The Writer’s Life: Two Pages Plus

Soon I’ll reach the six and a half year mark on a challenge I’ve been doing: the 2+ pages challenge. I got this from Julie Hyzy, who inspired me to give it a try.

Simple idea, really. Write two manuscript pages a day. More if you want, but at least two.

Every day.

Rain or shine, sick or well, disaster or no.

I wrote on the Katrina days. It helped me remember the world beyond the horrible sadness of that time.

Two manuscript pages equals about 500 words. Some writers have asked me how I manage to write so much every day. Others I know would laugh at how little that is.

What matters is the “every day” part. I learned about this idea long ago. Roger Zelazny used to require himself to sit down three times a day and write three or four sentences. The idea was that at least one of those times, he’d get caught up in the writing and do more. Regardless, even nine sentences a day adds up surprisingly quickly, and what’s perhaps more important, it keeps the writing fresh in your mind.

Some writers work in spurts, producing many pages in a short amount of time (like a novel in a month, or in a week), and then take long breaks, maybe a month or two or more. Me, I have trouble getting started again after that long away. If I need a break from one project, I find it’s better to write on a different project for a while than to stop writing altogether.

So I write two pages on weekends, on my birthday, my anniversary, and when I’m on vacation. On regular work days I try to write more.

Two pages a day = 730 pages a year = 182,500 words which is about two novels or one really big one. Again, some writers can’t fathom writing that much in a year. Others write a lot more than that in a year.

The point is, find a process that works for you and stick to it. Two pages plus has worked pretty well for me for over six years.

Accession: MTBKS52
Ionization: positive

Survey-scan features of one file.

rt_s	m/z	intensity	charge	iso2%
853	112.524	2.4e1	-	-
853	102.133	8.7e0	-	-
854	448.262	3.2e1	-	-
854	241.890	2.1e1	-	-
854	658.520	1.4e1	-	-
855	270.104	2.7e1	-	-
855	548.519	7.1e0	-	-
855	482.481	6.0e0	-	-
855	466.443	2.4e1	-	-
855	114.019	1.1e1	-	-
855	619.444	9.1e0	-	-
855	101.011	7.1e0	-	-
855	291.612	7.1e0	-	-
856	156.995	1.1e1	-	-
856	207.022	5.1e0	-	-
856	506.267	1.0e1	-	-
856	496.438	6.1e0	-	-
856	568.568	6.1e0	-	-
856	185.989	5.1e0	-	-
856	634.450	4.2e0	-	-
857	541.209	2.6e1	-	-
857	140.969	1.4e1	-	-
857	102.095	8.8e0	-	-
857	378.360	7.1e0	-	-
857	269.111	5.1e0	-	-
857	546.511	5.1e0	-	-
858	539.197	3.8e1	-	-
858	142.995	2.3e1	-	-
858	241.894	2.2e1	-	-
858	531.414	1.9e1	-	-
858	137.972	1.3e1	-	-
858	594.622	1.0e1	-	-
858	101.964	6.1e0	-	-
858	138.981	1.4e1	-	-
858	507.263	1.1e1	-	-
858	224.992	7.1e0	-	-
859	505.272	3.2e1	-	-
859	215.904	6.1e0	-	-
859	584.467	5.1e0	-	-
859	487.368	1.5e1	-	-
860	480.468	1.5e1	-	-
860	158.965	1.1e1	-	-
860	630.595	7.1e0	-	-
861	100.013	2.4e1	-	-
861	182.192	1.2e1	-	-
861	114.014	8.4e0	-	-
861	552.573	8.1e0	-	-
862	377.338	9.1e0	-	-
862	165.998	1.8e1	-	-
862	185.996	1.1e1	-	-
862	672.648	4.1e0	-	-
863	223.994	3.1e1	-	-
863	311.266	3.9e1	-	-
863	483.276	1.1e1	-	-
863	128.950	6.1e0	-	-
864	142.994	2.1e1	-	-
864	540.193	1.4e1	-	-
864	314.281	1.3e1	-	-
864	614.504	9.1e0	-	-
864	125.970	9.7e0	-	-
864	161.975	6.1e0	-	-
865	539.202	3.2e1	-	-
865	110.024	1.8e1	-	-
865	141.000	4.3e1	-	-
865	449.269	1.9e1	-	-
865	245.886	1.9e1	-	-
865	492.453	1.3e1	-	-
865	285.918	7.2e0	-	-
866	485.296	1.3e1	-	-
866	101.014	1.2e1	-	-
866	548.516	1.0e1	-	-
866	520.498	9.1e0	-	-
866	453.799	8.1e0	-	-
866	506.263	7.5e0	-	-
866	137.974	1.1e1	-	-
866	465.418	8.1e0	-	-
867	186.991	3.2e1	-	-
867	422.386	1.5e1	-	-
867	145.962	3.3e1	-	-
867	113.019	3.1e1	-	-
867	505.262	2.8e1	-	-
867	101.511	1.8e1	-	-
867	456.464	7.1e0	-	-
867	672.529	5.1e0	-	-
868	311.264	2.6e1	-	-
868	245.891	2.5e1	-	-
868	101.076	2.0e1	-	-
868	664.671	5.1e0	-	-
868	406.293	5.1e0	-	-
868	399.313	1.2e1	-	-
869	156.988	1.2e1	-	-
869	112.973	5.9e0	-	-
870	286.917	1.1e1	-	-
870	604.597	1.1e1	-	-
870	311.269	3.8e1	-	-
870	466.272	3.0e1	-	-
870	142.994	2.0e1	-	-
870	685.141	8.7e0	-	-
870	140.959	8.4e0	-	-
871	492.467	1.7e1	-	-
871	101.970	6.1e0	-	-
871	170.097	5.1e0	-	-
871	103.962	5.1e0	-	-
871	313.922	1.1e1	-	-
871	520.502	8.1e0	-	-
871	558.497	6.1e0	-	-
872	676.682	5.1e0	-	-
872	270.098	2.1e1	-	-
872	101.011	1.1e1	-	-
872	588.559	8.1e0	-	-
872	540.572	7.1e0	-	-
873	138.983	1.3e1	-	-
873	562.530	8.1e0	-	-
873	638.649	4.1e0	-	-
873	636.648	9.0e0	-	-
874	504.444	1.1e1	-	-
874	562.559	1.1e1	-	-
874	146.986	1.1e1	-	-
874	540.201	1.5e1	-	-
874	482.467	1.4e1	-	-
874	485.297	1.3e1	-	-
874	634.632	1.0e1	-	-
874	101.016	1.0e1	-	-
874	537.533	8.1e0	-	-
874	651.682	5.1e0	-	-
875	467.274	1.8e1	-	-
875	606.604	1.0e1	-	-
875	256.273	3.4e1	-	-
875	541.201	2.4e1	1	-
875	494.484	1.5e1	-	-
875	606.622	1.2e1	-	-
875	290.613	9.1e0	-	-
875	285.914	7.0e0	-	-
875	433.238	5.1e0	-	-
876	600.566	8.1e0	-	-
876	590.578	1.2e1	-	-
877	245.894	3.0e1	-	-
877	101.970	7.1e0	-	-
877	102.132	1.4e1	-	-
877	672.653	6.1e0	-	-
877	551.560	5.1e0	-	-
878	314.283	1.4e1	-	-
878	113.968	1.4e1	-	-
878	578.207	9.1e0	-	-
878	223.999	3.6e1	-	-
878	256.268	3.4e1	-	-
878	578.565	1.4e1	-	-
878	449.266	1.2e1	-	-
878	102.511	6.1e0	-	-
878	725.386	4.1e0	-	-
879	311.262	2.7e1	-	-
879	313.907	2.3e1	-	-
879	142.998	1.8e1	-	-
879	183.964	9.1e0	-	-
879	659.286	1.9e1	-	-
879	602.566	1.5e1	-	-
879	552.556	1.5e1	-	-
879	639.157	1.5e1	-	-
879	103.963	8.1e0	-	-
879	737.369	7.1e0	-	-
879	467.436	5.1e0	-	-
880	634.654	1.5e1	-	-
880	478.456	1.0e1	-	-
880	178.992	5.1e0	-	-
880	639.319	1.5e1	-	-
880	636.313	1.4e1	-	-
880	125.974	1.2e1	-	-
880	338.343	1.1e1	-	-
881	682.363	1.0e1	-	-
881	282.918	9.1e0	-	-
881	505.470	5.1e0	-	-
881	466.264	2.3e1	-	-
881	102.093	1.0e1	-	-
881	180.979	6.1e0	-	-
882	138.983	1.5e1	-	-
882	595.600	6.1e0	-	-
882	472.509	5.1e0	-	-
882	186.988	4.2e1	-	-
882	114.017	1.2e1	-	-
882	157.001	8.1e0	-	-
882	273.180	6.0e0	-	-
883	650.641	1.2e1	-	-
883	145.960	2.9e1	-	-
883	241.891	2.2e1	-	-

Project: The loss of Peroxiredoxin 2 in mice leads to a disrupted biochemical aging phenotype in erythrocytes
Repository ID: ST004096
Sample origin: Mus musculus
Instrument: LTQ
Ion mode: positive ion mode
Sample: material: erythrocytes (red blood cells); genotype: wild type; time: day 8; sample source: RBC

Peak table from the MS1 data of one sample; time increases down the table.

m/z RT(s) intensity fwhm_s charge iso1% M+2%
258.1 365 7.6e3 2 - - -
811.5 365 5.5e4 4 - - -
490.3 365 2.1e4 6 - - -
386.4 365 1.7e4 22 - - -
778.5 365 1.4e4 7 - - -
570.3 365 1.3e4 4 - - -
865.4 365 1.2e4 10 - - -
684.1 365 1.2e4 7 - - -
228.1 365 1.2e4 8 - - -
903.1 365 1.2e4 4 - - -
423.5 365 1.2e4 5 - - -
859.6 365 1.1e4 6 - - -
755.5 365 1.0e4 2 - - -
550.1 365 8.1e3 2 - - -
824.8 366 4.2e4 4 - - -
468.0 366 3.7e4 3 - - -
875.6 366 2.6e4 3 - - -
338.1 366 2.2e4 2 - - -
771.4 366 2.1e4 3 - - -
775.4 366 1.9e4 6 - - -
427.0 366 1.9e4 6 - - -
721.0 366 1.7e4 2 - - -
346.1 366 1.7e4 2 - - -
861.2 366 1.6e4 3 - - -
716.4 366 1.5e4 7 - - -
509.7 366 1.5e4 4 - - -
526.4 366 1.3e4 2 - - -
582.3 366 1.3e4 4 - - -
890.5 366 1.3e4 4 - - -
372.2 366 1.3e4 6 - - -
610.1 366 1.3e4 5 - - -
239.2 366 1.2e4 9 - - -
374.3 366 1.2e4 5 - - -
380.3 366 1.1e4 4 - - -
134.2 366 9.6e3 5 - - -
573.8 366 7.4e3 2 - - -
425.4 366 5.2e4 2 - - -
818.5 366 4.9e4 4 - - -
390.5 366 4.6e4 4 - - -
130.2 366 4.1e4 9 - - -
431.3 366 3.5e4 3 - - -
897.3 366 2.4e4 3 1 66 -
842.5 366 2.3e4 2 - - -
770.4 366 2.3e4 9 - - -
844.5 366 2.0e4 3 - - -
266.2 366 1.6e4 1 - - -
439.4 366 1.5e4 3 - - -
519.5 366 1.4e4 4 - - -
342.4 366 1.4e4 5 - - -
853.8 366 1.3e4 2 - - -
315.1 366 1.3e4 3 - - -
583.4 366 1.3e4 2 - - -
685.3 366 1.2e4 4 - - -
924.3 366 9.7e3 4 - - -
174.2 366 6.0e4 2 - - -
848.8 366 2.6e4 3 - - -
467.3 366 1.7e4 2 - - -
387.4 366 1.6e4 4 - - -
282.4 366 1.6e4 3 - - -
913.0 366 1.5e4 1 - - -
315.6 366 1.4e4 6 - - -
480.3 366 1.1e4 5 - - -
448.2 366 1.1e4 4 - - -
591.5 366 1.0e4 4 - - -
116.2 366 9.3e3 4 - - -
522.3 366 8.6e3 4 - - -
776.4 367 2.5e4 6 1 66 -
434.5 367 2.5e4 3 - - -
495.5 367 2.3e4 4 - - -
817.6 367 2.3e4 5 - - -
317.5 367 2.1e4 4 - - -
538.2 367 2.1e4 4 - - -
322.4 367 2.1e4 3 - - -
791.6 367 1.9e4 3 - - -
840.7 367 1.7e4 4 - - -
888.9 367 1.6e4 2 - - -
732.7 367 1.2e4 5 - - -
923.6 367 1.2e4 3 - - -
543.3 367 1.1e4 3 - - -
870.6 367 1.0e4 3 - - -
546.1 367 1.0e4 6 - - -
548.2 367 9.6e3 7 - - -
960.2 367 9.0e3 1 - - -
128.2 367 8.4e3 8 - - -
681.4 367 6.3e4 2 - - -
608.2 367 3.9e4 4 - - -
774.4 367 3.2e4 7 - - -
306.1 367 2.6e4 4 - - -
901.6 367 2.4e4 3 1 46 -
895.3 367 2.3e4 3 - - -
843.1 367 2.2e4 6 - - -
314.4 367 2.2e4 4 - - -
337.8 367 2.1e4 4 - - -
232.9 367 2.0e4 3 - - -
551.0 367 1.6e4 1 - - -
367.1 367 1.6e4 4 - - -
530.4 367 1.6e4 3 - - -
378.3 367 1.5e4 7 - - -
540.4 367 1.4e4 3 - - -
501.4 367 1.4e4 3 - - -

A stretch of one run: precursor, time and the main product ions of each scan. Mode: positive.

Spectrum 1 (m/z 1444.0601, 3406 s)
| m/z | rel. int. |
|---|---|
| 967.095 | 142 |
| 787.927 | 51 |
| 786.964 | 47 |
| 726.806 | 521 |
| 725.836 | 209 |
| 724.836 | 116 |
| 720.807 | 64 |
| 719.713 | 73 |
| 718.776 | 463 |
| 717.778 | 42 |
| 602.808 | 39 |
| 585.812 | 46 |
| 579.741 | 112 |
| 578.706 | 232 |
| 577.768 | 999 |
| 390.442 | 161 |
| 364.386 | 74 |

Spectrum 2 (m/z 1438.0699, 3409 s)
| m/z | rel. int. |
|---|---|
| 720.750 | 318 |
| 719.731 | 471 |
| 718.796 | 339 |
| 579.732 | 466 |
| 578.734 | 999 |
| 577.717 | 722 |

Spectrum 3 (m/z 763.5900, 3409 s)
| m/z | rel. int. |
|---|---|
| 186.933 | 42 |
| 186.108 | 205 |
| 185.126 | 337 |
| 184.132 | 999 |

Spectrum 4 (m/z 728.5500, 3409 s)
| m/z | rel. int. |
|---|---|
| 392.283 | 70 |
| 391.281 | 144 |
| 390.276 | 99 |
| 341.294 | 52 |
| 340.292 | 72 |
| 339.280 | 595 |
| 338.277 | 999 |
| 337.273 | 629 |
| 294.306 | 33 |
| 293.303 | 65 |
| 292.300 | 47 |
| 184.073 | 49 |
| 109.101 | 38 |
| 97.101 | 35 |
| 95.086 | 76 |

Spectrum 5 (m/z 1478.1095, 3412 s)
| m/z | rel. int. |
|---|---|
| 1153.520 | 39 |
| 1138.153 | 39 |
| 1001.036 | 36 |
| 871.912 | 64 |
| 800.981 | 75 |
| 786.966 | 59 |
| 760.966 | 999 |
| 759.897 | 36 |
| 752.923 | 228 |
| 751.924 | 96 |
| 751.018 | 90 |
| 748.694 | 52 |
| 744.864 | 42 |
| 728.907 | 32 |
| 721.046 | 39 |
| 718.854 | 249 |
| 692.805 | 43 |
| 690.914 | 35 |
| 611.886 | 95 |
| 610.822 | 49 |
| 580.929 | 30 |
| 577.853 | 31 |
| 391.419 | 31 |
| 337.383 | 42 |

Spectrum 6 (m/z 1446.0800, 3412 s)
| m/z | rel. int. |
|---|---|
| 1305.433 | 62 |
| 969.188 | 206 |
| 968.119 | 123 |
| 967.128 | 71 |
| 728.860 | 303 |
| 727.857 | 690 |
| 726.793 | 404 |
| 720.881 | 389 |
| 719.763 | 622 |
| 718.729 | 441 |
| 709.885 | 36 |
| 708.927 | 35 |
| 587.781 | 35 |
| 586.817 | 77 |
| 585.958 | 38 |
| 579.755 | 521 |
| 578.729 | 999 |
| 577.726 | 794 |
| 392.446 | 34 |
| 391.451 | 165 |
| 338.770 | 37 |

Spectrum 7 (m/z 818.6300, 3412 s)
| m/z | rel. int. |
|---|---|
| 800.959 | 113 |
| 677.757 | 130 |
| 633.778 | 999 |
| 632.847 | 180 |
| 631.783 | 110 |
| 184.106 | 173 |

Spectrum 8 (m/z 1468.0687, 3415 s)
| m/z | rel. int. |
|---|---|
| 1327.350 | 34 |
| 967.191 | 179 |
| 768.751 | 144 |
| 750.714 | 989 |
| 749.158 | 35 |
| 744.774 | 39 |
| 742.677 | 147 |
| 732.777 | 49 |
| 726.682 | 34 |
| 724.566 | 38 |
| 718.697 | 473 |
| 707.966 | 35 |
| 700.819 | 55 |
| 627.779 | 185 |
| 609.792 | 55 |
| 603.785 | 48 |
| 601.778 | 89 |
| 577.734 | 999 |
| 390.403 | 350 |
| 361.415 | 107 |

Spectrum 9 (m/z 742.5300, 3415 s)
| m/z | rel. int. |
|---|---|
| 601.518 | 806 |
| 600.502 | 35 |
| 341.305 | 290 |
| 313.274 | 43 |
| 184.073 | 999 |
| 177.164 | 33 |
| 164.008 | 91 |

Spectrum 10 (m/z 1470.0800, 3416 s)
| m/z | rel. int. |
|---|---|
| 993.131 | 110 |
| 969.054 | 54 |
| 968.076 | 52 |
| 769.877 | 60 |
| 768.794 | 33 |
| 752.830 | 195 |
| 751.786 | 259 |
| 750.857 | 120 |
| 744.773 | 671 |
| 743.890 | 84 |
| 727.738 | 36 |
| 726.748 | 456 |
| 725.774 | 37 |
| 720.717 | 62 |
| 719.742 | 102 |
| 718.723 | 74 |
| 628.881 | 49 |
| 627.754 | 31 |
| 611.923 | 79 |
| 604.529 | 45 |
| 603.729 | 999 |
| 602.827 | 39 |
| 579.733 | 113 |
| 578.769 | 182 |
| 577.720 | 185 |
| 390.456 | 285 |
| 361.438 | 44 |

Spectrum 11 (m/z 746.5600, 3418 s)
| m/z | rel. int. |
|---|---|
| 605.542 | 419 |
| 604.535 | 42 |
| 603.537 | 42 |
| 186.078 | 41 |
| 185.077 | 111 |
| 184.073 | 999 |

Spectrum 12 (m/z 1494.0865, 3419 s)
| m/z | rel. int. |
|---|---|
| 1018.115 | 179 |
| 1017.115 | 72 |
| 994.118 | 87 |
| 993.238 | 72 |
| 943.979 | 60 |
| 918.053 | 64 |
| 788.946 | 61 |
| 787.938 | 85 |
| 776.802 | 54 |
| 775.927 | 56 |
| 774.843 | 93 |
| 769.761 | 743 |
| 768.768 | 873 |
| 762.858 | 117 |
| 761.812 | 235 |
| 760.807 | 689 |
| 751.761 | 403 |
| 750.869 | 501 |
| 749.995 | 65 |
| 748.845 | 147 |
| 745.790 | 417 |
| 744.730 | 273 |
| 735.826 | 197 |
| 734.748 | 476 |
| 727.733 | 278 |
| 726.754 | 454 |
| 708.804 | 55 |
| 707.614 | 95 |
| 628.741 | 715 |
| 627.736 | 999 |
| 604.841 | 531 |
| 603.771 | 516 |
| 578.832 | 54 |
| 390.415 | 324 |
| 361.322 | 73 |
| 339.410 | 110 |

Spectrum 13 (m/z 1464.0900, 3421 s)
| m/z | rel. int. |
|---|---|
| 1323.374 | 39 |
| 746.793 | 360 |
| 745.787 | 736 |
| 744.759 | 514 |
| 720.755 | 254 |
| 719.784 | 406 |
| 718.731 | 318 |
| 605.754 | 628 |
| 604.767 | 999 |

The Writer’s Life: Two Pages Plus — 7 Comments

  1. The other rule, if you use this kind of process, is the ratchet. If you happen to have written ten pages today, you do not get to take 5 days off. Tomorrow you still have to write two pages.

  2. I only aim for 250 words because that’s the point at which I found myself getting warm to my work. And I have to make it up if I fail but I don’t get future credit for what I did today.

    Has anyone found a good quota for revision? Neither pages revised nor word count (plus or minus) really is a good measure.

  3. A lot of my revising gets done by re-reading from the beginning of a scene before beginning the new day’s work. I look for repeated words, wrong word choices, clunky sounding things — Since my average scene is seven pages, this gives me several shots at a scene before moving on in the story. I generally have up to 90% of the novel done by the time I write the last page.

    This used to be my system. We’ll see this month if it still works!

  4. Mary –

    Revisions are a different animal for me. The most successful tactic seems to be to schedule the time for it – I will spend two hours on Thursday afternoon – rather than try to do it by pages or some other quota.

  5. Kathi –

    Yeah, I also reread and touch up the previous couple of pages before writing new. It’s a way of getting back into the work.